Monday, December 27, 2010

A case study of cleaner composition of APIs with the Reader monad

In my earlier post on composable domain models, I wrote about the following DSL that captures the enrichment of a security trade by computing the applicable tax/fees and then the net cash value of the trade. It uses chained composition of scalaz functors .. In this post we are going to improve upon the compositionality, introduce a new computation structure and make our APIs leaner with respect to type signatures ..

scala> trd1 ° forTrade ° taxFees ° enrichWith ° netAmount  
res0: Option[scala.math.BigDecimal] = Some(3307.5000)


Here are the building blocks for the above .. the individual functions and the type definitions for each of them ..

forTrade: Trade => (Trade, Option[List[TaxFeeId]])
taxFees: (Trade, Option[List[TaxFeeId]]) => (Trade, List[(TaxFeeId, BigDecimal)])
enrichWith: (Trade, List[(TaxFeeId, BigDecimal)]) => RichTrade
netAmount: RichTrade => Option[BigDecimal]


and here's the chaining in action with wiring made explicit ..


Note how we explicitly wire the types up so as to make the entire computation composable. Composability is a worthwhile quality to have for your abstractions. However in order for your functions to compose, the types for input and output for each of them must match. In the above example, we need to have forTrade spit out a Trade object along with the list of tax/fee id, in order for it to compose with taxFees.

For an API to be usable, the secret sauce is to make it lean. Never impose any additional burden on to your API's interface that smells of incidental complexity to the user. This is exactly what we are doing in the above composition. Note we are carrying around the Trade argument pipelining it through each of the above functions. In our use case the Trade is a read-only state and needs to be shared amongst all functions to read the information from the object.

Enter the Reader Monad

Refactor the above into the Reader monad. A Reader is meant to be used as an environment (it's also known as the Environment monad) for all the participating components of the computation. What we need to do for this is to set up a monadic structure for our computation. Here are the modified function signatures .. I have changed some of the names for better adaptability with the domain, but you get the idea ..

val forTrade: Trade => Option[List[TaxFeeId]] = //..
val taxFeeCalculate: Trade => List[TaxFeeId] => List[(TaxFeeId, BigDecimal)] = //..
val enrichTradeWith: Trade => List[(TaxFeeId, BigDecimal)] => BigDecimal = //..


Every function takes the Trade but we no longer have to do an explicit chaining by emitting the Trade also as an output. This is where a monad shines. A monad gives you a shared interface to many libraries where you don't need to implement sequencing explicitly within your DSELs.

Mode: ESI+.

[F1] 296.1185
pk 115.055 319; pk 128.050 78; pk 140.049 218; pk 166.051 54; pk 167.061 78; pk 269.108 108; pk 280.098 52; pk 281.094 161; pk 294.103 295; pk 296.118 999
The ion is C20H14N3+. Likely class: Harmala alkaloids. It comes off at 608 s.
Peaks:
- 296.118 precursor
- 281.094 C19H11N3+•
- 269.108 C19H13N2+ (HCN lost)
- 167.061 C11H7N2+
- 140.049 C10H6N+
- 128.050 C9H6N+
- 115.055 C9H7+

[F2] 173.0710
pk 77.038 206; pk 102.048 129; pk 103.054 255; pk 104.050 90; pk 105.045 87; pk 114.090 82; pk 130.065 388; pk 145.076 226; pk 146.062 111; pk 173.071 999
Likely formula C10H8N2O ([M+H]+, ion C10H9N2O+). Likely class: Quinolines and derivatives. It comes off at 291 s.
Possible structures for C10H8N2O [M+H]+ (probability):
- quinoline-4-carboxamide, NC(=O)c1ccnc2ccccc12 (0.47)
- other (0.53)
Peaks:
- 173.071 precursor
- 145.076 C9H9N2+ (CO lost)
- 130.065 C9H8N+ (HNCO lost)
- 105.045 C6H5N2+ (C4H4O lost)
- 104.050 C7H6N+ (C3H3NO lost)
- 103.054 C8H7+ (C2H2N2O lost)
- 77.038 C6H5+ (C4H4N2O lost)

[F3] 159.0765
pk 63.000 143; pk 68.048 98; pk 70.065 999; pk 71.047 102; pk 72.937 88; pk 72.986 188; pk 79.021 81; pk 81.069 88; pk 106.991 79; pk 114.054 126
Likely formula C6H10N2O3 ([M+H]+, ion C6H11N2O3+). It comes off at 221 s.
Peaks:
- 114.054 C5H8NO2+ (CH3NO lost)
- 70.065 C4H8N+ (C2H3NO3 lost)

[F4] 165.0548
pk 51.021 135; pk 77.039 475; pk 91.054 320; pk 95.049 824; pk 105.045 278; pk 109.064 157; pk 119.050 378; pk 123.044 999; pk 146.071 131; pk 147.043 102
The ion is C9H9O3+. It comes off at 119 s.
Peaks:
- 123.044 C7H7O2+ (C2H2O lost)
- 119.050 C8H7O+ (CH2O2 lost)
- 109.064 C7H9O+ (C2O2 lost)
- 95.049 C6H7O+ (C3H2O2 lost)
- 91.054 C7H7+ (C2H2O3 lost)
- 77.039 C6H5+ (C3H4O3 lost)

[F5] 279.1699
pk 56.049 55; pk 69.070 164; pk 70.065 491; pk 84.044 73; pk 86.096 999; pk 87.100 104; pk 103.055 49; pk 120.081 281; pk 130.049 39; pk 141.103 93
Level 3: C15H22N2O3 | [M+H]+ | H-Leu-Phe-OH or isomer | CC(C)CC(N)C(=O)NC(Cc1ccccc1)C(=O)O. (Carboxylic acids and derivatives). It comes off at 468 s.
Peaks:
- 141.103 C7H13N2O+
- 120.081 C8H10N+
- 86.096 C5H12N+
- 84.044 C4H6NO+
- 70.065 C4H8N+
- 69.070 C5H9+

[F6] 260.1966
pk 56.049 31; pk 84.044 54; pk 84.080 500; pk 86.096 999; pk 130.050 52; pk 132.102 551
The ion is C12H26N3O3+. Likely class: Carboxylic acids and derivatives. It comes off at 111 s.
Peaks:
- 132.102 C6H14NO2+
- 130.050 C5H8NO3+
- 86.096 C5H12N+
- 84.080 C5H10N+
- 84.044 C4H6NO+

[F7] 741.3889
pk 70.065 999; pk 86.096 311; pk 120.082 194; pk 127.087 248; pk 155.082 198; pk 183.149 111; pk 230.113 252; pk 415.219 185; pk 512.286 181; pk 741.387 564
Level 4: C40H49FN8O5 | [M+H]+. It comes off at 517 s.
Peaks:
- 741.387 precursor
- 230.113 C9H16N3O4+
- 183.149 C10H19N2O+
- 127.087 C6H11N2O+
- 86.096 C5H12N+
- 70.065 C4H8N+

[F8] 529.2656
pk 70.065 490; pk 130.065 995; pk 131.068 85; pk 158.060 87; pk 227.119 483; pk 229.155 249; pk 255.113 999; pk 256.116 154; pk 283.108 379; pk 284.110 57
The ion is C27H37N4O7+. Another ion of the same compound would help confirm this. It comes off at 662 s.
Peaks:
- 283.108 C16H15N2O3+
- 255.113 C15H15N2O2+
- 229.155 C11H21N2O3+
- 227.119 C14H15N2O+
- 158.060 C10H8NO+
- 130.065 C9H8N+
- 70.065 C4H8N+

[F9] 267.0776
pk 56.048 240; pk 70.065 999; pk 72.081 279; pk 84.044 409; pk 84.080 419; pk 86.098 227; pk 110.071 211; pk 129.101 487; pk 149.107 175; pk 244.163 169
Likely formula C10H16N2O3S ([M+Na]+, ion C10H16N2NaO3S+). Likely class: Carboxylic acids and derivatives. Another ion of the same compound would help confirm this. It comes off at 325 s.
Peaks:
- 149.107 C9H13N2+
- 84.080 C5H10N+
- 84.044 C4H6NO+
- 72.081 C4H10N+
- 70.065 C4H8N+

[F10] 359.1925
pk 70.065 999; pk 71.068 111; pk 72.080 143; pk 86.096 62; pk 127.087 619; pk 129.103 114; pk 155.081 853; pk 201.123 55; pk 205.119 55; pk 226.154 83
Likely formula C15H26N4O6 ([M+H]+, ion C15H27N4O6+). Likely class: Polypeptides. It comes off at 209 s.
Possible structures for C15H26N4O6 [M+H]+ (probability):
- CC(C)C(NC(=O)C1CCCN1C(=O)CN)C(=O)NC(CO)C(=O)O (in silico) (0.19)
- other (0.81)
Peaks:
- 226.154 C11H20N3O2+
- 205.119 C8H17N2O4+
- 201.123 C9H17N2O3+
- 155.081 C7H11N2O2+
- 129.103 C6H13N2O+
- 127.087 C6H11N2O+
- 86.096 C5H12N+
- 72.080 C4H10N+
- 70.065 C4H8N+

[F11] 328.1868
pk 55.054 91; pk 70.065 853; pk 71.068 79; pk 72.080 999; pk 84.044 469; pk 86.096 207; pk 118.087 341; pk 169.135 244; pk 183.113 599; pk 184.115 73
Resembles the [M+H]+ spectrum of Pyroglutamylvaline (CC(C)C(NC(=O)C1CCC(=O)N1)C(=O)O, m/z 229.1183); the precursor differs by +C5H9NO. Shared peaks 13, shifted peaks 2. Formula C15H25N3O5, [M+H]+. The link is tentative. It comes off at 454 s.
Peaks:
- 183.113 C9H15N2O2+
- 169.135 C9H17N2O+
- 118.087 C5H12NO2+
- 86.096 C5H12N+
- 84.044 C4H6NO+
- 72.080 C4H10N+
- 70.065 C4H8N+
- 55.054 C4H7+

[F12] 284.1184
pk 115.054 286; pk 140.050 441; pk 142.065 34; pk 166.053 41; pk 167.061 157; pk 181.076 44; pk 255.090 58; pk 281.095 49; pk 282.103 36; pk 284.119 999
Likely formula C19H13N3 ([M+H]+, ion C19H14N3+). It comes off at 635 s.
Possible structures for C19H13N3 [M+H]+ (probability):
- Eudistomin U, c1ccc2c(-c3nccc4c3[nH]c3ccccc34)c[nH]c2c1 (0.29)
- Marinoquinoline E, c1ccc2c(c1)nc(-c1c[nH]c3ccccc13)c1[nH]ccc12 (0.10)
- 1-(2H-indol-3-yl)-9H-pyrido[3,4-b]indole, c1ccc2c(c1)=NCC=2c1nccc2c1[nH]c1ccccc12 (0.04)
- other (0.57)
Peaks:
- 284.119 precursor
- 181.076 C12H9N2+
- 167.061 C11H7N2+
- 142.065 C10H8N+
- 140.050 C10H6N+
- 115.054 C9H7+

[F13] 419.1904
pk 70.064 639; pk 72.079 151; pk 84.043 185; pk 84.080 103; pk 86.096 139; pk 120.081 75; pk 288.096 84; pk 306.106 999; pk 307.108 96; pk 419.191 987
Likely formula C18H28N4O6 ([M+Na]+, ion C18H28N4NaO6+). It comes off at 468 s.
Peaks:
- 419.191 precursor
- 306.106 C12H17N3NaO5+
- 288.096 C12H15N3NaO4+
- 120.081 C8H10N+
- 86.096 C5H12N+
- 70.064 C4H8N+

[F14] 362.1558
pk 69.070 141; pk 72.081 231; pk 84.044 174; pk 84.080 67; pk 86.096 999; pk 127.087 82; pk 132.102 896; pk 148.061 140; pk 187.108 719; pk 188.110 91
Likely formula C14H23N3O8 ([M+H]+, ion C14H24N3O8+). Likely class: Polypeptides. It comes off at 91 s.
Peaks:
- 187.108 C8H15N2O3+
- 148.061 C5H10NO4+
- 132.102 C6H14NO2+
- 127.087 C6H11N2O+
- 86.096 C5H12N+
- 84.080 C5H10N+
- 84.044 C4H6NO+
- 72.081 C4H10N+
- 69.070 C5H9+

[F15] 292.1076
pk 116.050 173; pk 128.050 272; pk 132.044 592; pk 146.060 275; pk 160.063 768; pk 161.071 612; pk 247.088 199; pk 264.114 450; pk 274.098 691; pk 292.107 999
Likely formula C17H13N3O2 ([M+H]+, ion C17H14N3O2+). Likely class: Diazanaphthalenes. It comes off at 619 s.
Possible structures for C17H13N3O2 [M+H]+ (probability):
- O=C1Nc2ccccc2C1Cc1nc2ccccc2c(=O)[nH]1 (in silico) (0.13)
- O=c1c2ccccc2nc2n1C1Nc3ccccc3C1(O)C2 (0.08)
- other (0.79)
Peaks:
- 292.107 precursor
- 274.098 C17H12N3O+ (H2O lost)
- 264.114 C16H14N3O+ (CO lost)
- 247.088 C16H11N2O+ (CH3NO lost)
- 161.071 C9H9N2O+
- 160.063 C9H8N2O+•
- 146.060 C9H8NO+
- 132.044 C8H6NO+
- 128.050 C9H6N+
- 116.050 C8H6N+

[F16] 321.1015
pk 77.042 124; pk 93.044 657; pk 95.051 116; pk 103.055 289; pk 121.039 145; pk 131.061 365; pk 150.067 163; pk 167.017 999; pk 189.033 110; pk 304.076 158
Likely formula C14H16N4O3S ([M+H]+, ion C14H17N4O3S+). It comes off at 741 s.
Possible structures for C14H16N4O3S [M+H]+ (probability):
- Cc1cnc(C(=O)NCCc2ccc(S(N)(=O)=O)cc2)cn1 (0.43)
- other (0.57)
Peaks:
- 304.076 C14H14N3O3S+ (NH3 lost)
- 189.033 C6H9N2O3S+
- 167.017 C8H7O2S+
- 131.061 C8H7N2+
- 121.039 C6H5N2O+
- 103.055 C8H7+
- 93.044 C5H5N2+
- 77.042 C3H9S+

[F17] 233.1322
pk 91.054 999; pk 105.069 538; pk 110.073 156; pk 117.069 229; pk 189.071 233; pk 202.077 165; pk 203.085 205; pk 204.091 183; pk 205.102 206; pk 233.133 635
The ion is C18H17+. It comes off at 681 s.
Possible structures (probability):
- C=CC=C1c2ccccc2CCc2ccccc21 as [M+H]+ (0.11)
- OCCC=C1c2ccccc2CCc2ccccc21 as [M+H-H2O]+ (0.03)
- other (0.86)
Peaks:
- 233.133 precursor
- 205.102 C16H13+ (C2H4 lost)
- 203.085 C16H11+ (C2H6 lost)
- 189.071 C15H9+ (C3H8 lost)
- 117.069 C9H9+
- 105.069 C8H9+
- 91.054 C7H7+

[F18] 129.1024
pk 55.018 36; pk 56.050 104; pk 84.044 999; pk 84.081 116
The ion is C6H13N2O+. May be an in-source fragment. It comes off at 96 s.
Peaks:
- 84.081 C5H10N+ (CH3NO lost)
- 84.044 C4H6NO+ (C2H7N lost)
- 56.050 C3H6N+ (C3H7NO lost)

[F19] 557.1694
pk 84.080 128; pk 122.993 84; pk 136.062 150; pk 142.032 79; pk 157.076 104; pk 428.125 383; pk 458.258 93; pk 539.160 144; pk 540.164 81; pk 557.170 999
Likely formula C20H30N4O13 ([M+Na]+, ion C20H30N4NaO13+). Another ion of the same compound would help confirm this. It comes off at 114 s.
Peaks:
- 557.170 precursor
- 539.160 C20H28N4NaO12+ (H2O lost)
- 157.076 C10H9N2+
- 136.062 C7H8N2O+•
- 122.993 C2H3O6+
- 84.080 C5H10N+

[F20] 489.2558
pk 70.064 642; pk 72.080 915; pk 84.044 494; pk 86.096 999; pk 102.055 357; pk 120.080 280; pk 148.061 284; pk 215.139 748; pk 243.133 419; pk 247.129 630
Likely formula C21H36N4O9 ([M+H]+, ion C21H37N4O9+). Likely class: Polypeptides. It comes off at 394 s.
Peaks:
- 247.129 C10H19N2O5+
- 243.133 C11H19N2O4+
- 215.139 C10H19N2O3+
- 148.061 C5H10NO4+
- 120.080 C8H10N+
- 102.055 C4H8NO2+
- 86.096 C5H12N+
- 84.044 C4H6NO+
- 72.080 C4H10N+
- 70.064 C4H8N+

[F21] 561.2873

And here's our DSEL that runs through the sequence of enriching a trade while using the passed in trade as an environment .. (thanks @runarorama for the help with the Reader in scalaz)

val enrich = for {
  taxFeeIds      <- forTrade        // get the tax/fee ids for a trade
  taxFeeValues   <- taxFeeCalculate // calculate tax fee values
  netAmount      <- enrichTradeWith // enrich trade with net amount
}
yield((taxFeeIds ° taxFeeValues) ° netAmount)


This is a comprehension in Scala which is like the do notation of Haskell. Desugar it as an exercise and explore how flatMap does the sequencing.

Here's what the type of enrich looks like ..

scala> enrich
res1: (net.debasishg.domain.trade.dsl.TradeModel.Trade) => Option[BigDecimal] = <function1>


enrich is monadic in nature and follows the usual structure of a monad that sequences its operations through bind to give it an imperative look and feel. If any of the above sub-computations fail, the whole computation fails. But show it to a person who knows the domain of security trading - the steps in enrich nicely models the ubiquitous language.

I have the entire DSL in my github repo. You can get the use of enrich here in the test case ..

4 comments:

Tom Crockett said...

"(((trd1 ° forTrade) ° taxFees) ° enrichWith) ° netAmount" - Why the explicit parens? Function composition is associative.

Debasish said...

absolutely .. updated post

Anonymous said...

Hi Debasish!
I like your posts on Domain models and scalaz, it needs a lot more attention IMHO.
I was seeing through your repo and came to this:
https://github.com/debasishg/tryscalaz/blob/master/src/main/scala/TradeModel.scala

on Line 49 there is this method:
def validQuantity(qty: BigDecimal): Validation[String, BigDecimal] =
try {
if (qty <= 0) "qty must be > 0".fail
else if (qty > 500) "qty must be <= 500".fail
else qty.success
} catch {
case e => e.toString.fail
}

You use here a try{} catch block. Could you explain why? Because the only exception I could ever imagine that COULD arise here is a NullpointerException if qty is null.

So my Questions:
Is the NPE the only Exception you try to catch here? If not what am I missing?

IF the block is only guarding for an NPE why not use a plain == null Check or some "Option" handling?

Looking forward to your answer.

regards Andreas S.

Debasish said...

Hi Andreas -

You are correct. It doesn't make sense in the current context. Initially I was taking a string arg to the function and the try/catch block came in for NumberFormatException. Thanks for pointing this out - will remove when I have some time.

Thanks.